Is Tallinn Europe’s Most Innovative City?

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Tallinn is an underdog in the global arena, with cities competing for international business and tourism. But Tallin is doing good, in my opinion. I visited the Estonian capital almost five years ago, and the city was already offering free public WiFi to its visitors and inhabitants (actually, they started this back in 2005). In an interview, a city official stated that free WiFi should not be seen as a goal in itself, but a tool that benefits the city.

And the tool has proven its worth to Tallinn. While some people only know Tallinn for its UNESCO World Heritage listed Old Town, the city is not just another one of those predictable tourist destinations. Tallinn has been working on building its technological and innovative advantage over the past decade. It now houses a substantial amount of technology startups as well as more established companies. Ericsson has located its production and innovation on 4G technology here and Skype is a renown and successful startup from Tallinn.

But the city is offering more than just free WiFi.

It was recently announced that public transport is going to be free in Tallinn, after three quarters of its population voted in favor in a referendum. This is a huge development for the city, not only because of the environmental advantages and the fact that car use is becoming less attractive, but especially considering the innovative technology companies that Tallinn houses.

Cities that are well-known for their clusters of innovative businesses, such as San Francisco, Portland and Amsterdam, are also known for their easy mobility. Whether it is because they are good cities for bicycling or because of the good and affordable public transport, there seems to be some kind of correlation between non car-oriented cities and innovative clusters.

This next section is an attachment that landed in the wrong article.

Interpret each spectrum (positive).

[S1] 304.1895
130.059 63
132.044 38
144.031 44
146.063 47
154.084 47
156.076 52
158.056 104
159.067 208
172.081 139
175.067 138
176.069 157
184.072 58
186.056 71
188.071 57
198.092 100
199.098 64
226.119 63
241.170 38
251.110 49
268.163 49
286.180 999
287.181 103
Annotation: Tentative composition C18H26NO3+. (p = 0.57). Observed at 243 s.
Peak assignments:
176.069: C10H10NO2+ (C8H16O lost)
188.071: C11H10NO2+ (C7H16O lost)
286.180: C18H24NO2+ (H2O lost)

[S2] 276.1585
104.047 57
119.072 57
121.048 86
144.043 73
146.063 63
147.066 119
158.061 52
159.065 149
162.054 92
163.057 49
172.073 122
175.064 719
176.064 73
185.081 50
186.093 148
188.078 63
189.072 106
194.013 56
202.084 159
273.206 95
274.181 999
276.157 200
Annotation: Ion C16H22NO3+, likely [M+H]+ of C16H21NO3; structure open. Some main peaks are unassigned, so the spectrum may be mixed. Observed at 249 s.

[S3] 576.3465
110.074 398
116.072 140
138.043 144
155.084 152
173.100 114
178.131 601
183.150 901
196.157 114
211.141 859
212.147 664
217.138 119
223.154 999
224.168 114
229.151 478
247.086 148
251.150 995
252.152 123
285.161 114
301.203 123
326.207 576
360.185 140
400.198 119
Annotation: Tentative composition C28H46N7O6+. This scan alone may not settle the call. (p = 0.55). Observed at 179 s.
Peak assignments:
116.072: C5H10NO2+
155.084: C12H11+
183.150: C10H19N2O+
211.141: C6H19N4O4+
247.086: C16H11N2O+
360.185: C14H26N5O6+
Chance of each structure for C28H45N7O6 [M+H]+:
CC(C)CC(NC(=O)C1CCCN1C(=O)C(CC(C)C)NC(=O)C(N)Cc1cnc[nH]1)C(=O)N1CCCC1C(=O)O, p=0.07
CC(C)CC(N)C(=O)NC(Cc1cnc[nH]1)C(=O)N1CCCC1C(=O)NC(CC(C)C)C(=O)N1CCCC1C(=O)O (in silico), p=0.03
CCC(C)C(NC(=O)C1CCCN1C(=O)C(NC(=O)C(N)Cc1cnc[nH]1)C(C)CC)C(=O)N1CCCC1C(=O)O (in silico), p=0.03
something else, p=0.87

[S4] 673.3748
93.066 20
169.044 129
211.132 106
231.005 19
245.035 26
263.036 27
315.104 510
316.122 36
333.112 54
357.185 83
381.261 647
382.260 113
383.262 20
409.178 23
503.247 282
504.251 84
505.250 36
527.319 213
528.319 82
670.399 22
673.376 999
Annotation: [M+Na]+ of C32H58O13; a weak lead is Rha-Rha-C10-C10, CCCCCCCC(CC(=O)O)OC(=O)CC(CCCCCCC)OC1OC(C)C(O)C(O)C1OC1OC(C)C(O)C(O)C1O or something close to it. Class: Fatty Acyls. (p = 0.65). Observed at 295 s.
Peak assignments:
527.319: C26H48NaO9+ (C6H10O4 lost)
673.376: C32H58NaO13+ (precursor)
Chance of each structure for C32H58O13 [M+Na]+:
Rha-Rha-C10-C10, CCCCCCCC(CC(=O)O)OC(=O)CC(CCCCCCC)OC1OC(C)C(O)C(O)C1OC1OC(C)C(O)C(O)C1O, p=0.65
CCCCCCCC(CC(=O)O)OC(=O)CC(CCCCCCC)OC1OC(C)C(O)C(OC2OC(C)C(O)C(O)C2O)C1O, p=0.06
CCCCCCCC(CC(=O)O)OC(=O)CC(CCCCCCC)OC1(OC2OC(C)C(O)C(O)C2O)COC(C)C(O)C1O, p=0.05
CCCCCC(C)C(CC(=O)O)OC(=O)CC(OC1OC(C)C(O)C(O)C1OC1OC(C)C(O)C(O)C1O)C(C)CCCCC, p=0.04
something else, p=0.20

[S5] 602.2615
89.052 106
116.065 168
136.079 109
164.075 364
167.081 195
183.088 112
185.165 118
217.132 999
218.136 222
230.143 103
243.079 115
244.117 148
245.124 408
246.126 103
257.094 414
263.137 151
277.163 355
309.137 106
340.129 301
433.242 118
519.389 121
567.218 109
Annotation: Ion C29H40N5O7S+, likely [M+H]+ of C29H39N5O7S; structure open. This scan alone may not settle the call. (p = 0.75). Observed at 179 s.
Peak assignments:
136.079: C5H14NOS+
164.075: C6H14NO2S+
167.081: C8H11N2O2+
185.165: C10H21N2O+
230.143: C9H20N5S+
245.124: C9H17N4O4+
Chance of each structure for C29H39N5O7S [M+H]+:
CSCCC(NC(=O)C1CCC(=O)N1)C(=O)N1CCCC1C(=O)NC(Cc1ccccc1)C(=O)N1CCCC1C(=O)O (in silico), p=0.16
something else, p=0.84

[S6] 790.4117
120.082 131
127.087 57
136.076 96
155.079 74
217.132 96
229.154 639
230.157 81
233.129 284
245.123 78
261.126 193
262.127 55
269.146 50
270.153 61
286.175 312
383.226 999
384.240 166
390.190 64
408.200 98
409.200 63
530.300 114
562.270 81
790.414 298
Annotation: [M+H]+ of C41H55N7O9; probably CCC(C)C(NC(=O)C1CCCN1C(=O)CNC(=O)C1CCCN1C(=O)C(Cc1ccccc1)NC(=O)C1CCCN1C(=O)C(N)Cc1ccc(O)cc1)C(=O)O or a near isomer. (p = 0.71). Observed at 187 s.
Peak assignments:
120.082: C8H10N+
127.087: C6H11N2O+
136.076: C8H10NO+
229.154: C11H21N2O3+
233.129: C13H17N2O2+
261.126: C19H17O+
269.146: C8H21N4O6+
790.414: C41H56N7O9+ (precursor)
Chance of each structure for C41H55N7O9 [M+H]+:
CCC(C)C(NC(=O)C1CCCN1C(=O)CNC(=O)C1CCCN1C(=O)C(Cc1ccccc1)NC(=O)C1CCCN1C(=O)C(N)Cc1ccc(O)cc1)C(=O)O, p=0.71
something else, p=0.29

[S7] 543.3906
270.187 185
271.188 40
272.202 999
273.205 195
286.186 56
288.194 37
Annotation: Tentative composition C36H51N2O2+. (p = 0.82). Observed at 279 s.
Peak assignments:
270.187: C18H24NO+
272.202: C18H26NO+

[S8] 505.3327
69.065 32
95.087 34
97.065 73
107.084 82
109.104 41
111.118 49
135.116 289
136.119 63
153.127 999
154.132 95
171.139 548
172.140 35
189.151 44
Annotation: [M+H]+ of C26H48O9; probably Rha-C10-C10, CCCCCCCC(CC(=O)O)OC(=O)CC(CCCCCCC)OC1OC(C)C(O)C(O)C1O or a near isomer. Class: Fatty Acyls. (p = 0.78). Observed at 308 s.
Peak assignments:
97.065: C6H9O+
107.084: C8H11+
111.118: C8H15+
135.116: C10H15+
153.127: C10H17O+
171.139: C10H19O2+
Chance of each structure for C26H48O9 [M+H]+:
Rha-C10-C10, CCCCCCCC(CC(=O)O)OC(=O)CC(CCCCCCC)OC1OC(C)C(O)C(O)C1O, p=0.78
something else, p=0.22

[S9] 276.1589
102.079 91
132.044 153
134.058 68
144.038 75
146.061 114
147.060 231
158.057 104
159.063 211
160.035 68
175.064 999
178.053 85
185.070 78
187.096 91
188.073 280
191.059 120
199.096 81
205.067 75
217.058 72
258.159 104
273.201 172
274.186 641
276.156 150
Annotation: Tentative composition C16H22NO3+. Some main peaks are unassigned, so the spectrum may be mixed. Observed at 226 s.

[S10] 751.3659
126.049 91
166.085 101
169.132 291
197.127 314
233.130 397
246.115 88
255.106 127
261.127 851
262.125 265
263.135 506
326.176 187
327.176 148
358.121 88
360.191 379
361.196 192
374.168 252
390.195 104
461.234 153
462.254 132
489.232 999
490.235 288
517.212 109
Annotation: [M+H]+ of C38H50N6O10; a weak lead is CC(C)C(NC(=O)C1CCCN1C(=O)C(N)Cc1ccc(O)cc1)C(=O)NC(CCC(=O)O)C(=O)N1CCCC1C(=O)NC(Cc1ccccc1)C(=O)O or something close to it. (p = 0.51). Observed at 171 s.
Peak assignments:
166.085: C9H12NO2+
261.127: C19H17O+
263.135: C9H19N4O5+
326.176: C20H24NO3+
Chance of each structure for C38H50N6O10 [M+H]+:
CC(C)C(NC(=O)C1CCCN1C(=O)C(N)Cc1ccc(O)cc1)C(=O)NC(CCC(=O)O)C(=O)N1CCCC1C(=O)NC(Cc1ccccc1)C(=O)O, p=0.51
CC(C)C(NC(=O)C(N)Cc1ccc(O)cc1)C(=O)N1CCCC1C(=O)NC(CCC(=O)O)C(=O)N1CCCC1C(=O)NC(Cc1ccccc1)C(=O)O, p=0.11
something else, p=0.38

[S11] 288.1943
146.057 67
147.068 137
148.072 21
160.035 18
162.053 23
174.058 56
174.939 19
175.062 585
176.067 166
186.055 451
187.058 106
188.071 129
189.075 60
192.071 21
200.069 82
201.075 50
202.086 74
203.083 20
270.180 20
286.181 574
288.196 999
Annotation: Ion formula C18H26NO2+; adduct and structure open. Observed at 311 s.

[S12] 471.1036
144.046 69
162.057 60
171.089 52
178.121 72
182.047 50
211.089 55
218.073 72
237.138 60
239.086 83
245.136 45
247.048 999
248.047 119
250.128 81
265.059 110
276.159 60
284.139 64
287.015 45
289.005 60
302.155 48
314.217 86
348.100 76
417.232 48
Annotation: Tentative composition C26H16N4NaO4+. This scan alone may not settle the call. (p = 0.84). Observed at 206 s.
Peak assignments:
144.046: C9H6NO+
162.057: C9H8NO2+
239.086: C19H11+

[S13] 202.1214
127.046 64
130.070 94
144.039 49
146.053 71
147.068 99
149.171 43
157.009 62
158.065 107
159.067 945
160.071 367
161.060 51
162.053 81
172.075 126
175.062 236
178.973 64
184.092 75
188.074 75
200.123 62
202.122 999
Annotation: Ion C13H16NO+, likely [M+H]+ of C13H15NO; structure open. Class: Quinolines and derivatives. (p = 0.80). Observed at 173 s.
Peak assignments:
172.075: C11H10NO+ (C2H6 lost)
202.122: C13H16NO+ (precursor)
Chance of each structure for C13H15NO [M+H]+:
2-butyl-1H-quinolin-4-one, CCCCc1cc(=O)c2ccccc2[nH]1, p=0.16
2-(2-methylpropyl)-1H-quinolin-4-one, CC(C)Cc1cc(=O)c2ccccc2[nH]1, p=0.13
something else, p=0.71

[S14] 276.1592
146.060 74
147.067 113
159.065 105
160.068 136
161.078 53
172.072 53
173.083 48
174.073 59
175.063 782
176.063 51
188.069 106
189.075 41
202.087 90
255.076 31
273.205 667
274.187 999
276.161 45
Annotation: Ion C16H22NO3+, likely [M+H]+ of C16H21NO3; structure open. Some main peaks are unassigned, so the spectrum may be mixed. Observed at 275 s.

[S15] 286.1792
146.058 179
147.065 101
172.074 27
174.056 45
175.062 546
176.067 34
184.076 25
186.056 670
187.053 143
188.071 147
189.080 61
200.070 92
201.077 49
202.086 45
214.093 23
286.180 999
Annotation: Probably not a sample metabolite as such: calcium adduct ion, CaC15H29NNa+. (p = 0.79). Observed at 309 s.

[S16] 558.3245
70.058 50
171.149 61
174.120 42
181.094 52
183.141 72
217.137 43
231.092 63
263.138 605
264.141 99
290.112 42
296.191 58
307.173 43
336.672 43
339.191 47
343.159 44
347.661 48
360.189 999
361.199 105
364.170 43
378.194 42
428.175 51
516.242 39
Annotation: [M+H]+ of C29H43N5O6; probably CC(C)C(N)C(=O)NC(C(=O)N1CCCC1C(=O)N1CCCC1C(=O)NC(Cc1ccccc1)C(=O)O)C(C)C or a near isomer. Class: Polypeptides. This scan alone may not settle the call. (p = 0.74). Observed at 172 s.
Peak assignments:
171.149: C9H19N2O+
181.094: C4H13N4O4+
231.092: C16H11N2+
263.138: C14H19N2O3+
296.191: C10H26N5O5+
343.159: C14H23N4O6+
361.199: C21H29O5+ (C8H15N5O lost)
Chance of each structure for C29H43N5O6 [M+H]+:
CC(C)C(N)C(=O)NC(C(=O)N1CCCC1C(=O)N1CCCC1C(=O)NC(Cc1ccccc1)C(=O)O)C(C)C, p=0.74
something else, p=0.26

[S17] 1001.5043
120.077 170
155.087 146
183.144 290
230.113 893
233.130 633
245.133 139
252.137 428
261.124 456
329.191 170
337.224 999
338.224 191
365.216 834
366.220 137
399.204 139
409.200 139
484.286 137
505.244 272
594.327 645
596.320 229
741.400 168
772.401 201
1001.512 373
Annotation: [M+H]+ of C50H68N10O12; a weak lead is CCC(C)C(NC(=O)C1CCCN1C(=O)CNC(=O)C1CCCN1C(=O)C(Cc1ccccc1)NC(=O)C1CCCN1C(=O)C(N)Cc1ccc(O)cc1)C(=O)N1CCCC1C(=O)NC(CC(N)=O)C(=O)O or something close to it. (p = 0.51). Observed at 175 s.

The link between innovative companies and mobility lies in the fact that businesses are becoming less static and their employees are relatively footloose (because of technological advancements and societal changes). The businesses are small scale (or at least start off like that) and their employees like cozy, creative and diverse cities rather than suburban business locations. Urban locations are usually preferred by these businesses (knowledge exhange, good connections and facilities, and a representative downtown location) and the people working there (lots of local amenities – shops, bars, cafés, etc., possibilities of encounter, and stimulating and diverse built environments).

This is something I encountered in the research for my masters thesis (both in academic theory and in practice), for which I studied the Dutch App industry. Mobility is important for the businesses, because they have to be accessible for their employees (who often do not own a car) and clients. The communities of practice that produce innovations, are highly dependent on (informal) small scale meetings. The members of these communities often do not work for the same companies and frequently meet, mostly in public places such as coffee bars. Urban areas offer everything these innovative communities and businesses need, and some cities do better than others in providing the required conditions for the avant-garde of our contemporary economies.

Tallinn’s technological and mobility infrastructure combined with its attractive, diverse and small-scale urban environment offers high potential for its economy. The city’s local innovation cluster is being catered for exceptionally well, with clear potential for triggering new startups and attracting companies from outside of Tallinn.